© Peter Higginbotham.

Northampton workhouse north-eastern inmates' yard, 2000.
© Peter Higginbotham.

Northampton workhouse from the north, 2000.
© Peter Higginbotham.

To the north of the workhouse is an infirmary building dating from around 1870.

Northampton workhouse infirmary from the south, 2000.
© Peter Higginbotham.

The workhouse had its own large residential school which stood at the west of the site.

Northampton workhouse school from the west, 2003.
© Peter Higginbotham.

From 1904, children born in workhouses no longer had any indication of this on their birth certificate. Instead, the place of birth was recorded as a euphemistic street address. In the case of Northampton, the address used for this purpose was 137a Wellingborough Road. From around 1918, the practice was also extended to death certificates.

After 1930, the workhouse was taken over by the Northampton Borough Council and renamed St Edmund's Hospital which continued in operation until 1998. In October 2014, after the site had been left unoccupied for more than 15 years, plans were announced for renovating the buildings for use as elderly care home.

Children's Scattered Homes

From the early 1900s, workhouse children were placed in a number of houses around the west side of the town known as scattered homes. In each home, a group of children lived under the care of houseparents. The children helped with running of the home and attended local schools. The locations of the homes included 95 St Michael's Road, 15 Colwyn Road, 1 Adelaide Terrace, Leicester Road; 43 Semilong Road, and 21 Marriott Road, all of which still survive as residential properties.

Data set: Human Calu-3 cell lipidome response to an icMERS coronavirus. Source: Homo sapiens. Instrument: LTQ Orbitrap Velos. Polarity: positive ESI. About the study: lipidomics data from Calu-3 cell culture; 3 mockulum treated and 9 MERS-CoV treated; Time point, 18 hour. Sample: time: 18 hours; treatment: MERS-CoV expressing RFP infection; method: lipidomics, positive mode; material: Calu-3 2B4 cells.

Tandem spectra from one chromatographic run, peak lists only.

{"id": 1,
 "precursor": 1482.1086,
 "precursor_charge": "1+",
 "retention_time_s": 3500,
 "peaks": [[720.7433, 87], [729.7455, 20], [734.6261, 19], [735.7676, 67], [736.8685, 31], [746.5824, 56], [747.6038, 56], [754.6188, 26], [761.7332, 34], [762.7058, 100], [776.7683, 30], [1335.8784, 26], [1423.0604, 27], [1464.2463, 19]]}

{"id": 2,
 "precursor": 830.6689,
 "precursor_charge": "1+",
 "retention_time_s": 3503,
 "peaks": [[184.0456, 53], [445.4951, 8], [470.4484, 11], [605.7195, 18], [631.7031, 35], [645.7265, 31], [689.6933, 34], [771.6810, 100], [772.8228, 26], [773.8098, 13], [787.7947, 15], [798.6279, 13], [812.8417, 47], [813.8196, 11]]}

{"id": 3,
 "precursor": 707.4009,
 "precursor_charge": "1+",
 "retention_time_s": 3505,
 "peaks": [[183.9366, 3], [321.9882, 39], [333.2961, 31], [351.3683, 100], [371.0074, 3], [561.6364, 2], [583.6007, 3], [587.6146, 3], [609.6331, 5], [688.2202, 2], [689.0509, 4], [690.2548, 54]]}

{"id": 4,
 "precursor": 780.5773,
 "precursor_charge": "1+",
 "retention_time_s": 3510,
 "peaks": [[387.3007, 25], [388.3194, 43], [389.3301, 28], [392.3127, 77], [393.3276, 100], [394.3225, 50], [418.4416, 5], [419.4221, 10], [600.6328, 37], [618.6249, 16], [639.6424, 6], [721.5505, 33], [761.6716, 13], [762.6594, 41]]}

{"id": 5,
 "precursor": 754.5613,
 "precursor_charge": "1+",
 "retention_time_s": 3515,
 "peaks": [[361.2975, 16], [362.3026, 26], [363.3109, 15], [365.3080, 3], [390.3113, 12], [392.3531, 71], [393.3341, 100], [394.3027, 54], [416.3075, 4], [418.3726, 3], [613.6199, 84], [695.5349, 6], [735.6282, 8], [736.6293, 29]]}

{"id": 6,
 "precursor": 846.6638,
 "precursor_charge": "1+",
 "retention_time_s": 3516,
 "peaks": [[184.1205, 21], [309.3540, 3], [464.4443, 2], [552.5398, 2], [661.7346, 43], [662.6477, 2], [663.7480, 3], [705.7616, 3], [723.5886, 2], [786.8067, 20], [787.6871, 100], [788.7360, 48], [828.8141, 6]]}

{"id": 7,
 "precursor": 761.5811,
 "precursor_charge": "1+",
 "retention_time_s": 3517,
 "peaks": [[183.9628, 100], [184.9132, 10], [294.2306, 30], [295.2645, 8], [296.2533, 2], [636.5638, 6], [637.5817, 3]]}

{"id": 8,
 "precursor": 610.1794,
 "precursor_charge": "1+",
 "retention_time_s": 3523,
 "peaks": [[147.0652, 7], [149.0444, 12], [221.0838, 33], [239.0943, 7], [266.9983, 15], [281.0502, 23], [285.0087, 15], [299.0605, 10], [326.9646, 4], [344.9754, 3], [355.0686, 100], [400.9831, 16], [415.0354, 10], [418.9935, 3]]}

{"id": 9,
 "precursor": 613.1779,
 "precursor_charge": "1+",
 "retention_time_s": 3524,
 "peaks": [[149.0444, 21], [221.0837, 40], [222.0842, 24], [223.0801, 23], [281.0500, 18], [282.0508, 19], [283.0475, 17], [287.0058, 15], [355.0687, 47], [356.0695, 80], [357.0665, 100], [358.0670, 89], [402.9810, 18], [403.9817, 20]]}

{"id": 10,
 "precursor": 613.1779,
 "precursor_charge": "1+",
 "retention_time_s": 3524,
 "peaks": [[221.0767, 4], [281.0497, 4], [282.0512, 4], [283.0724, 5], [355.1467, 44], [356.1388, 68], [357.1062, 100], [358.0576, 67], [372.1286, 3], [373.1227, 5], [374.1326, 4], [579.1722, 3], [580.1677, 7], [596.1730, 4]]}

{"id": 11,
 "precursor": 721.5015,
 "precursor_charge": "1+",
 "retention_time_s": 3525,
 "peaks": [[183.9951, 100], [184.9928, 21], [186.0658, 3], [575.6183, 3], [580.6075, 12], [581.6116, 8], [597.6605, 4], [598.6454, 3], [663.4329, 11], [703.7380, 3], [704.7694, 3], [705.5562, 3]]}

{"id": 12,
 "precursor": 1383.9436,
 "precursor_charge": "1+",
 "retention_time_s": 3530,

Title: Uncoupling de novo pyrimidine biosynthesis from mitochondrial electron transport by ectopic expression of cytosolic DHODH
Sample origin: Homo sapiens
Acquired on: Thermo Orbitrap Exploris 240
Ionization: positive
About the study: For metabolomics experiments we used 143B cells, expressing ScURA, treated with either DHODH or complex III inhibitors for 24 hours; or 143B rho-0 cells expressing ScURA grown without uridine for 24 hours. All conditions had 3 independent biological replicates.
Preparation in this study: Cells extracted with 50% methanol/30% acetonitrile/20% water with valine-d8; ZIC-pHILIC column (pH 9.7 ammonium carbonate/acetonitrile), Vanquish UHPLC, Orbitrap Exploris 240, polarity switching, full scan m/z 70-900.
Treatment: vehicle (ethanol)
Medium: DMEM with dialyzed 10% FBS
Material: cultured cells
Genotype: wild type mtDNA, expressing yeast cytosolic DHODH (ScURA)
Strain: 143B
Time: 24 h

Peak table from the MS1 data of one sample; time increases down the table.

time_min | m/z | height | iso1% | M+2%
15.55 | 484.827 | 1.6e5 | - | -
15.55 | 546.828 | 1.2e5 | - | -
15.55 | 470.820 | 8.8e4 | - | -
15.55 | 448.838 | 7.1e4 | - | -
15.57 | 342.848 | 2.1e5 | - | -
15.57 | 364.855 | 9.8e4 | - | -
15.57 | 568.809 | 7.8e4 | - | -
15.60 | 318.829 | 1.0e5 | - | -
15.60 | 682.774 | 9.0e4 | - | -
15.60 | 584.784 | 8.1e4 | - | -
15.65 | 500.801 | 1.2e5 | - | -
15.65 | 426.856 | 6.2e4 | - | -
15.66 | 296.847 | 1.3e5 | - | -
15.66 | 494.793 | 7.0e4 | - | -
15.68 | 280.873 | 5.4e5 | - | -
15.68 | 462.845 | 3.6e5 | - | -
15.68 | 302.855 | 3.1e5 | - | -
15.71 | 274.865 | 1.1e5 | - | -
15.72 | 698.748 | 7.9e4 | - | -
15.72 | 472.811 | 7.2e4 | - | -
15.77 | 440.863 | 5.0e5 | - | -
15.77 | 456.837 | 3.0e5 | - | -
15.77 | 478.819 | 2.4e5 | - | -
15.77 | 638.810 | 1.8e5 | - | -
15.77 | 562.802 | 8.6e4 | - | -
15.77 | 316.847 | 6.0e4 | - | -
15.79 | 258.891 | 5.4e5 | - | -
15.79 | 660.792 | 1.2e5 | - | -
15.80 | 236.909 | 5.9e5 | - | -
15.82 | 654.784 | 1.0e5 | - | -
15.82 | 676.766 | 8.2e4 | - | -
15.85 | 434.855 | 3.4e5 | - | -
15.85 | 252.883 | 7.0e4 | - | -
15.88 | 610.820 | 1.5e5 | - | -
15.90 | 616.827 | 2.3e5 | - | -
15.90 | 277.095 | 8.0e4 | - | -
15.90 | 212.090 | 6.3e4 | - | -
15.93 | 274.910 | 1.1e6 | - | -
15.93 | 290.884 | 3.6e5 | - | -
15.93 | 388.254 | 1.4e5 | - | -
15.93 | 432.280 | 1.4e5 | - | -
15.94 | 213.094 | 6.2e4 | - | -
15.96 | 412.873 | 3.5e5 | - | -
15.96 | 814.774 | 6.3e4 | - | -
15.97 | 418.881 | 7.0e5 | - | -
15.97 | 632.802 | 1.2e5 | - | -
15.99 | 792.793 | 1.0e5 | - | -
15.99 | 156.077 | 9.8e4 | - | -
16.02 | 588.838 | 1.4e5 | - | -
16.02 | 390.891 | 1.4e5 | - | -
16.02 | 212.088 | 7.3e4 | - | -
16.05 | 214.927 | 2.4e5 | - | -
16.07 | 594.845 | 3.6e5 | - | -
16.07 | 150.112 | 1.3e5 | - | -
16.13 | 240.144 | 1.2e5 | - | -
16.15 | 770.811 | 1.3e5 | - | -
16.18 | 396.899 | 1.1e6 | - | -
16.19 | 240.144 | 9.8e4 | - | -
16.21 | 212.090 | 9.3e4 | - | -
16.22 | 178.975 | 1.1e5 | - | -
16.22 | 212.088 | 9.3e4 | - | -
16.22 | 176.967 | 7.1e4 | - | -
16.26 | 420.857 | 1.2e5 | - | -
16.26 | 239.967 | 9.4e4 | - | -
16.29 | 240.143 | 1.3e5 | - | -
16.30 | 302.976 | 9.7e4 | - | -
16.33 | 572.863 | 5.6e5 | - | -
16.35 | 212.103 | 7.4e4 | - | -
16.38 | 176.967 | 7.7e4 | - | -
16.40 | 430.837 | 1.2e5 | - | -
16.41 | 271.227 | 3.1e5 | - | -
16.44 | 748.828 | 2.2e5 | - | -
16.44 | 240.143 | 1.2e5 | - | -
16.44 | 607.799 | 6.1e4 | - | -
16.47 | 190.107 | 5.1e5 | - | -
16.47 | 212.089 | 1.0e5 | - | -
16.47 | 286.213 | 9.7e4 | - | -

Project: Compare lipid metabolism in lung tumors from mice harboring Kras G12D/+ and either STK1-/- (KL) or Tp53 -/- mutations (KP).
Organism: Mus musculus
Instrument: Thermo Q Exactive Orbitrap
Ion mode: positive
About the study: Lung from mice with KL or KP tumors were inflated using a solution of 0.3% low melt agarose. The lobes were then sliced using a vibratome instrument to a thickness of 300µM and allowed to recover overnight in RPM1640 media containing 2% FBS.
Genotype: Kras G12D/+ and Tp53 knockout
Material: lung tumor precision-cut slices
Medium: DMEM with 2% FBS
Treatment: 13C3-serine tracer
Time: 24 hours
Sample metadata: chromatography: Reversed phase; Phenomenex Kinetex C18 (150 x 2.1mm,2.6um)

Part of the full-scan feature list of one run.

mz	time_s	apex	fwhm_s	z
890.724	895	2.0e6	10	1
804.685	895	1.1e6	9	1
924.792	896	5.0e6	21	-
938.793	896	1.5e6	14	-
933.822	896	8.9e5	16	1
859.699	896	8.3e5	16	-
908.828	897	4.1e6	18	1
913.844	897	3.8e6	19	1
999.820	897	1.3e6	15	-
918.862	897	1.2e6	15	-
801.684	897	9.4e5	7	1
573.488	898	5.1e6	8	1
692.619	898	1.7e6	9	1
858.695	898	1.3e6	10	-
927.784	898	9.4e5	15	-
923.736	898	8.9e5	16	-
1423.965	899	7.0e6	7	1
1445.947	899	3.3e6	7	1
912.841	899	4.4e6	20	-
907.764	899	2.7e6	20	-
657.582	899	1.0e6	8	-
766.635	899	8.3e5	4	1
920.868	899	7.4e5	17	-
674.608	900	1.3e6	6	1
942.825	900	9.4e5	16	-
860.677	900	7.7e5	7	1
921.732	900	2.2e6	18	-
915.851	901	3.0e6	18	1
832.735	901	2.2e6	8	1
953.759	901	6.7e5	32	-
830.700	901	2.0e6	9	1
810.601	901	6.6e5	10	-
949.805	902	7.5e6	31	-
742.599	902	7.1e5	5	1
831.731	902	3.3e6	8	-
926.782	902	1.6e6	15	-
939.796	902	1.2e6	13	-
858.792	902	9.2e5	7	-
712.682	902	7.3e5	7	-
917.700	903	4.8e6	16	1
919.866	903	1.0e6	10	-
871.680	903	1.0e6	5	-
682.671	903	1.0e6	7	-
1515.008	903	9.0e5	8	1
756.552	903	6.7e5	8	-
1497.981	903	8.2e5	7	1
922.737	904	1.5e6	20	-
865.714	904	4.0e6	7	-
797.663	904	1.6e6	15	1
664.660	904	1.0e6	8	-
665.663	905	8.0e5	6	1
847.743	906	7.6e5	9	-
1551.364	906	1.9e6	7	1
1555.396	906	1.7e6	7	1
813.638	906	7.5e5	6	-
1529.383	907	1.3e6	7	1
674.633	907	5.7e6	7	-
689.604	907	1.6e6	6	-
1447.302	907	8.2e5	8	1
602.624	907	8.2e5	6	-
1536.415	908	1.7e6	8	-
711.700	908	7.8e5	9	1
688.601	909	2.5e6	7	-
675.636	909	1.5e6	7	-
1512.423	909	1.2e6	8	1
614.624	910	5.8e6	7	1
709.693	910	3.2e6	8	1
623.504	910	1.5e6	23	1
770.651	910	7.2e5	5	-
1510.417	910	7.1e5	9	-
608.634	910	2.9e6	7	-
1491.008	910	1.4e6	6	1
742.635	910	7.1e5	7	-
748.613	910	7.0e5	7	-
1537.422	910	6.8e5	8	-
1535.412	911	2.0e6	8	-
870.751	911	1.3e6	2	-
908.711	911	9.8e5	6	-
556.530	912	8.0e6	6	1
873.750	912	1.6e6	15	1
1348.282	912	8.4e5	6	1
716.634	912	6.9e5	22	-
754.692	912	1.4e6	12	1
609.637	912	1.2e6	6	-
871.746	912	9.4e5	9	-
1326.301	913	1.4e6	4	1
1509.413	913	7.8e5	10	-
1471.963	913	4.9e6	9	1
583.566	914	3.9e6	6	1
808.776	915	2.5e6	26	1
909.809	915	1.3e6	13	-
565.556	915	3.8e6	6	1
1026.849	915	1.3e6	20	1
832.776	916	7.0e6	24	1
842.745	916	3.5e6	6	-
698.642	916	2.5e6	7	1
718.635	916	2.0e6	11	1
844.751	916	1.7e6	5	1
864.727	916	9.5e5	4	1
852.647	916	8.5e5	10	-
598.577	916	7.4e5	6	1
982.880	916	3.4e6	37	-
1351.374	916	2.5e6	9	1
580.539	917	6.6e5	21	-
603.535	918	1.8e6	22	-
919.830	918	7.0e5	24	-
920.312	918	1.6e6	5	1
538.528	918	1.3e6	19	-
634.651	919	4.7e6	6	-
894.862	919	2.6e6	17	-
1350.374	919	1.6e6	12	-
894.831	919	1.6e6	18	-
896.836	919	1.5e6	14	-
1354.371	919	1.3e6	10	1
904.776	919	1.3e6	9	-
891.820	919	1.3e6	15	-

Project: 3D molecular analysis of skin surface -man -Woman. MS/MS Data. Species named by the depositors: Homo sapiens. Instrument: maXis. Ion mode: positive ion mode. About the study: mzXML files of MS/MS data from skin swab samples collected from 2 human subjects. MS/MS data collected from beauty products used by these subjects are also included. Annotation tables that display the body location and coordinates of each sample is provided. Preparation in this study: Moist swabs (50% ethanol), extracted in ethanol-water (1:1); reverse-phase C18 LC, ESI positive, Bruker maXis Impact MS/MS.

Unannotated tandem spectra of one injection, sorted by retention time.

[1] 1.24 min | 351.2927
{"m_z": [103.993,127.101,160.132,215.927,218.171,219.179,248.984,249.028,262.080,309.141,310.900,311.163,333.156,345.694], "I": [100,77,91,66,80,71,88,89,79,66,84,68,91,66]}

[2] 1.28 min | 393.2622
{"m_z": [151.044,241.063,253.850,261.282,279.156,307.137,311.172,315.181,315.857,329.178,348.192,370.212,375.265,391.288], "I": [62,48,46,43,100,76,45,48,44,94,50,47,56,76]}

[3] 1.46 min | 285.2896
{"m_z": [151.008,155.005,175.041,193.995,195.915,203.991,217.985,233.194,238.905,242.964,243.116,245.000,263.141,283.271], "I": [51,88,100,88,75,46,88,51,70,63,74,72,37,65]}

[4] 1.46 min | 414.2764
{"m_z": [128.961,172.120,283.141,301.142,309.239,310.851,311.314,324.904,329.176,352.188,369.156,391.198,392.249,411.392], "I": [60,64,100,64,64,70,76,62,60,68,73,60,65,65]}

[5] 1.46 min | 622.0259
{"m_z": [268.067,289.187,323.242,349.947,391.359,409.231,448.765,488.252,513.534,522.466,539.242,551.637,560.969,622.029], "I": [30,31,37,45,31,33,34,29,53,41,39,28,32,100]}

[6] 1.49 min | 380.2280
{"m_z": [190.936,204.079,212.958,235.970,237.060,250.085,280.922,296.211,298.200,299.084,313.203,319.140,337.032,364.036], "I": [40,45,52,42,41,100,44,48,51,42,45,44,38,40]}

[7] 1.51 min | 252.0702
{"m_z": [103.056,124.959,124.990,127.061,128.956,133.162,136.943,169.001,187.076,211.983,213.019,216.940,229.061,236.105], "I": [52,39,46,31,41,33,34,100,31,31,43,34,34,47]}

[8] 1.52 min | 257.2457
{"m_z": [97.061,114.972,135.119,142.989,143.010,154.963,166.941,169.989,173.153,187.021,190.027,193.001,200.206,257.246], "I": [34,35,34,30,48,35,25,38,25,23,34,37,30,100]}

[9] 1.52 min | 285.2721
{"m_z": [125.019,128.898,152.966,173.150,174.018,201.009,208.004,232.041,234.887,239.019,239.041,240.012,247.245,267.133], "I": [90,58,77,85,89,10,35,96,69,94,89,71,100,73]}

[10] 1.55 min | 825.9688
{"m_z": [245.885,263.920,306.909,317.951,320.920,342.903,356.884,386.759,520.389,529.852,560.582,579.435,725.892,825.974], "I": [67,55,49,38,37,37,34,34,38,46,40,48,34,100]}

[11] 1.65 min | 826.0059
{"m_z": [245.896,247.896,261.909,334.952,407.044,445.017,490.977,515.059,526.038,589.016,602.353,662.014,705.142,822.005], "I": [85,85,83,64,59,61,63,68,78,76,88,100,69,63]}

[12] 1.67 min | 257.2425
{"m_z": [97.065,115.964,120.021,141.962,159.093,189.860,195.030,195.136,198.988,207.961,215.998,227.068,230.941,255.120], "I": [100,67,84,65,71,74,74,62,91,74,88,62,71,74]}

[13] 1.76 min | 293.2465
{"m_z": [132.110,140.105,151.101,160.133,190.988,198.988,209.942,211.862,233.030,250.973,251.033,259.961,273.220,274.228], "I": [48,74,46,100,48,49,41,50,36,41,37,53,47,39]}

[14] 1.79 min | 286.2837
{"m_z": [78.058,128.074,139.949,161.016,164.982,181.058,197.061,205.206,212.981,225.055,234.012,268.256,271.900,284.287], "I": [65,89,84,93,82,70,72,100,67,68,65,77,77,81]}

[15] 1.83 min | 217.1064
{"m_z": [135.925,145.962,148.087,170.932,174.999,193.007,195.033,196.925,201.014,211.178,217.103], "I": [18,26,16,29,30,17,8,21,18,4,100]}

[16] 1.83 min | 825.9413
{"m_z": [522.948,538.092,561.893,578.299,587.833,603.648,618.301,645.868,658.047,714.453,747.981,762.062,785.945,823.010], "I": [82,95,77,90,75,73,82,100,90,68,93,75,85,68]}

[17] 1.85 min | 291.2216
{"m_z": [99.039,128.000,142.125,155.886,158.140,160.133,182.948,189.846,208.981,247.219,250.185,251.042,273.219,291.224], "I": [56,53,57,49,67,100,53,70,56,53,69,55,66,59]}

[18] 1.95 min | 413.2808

Northampton former scattered home at 1 Adelaide Terrace, 2013.
© Peter Higginbotham.

A Receiving Home for new admissions to the homes was located at 2 Watkin Terrace, Bailiff Street, Northampton.

Northampton former Receiving Home at 2 Watkin Terrace, 2013.
© Peter Higginbotham.




Note: many repositories impose a closure period of up to 100 years for records identifying individuals. Before travelling a long distance, always check that the records you want to consult will be available.

  • Northamptonshire Record Office, Wootton Hall Park, Northampton, Northants, NN4 8BQ. A wide variety of records survive including: Guardians' minutes (1836-9, 1863-1930); Births register (1893-1912); Deaths register (1893-1914); Admissions and discharges (1907-8, 1911-31); etc.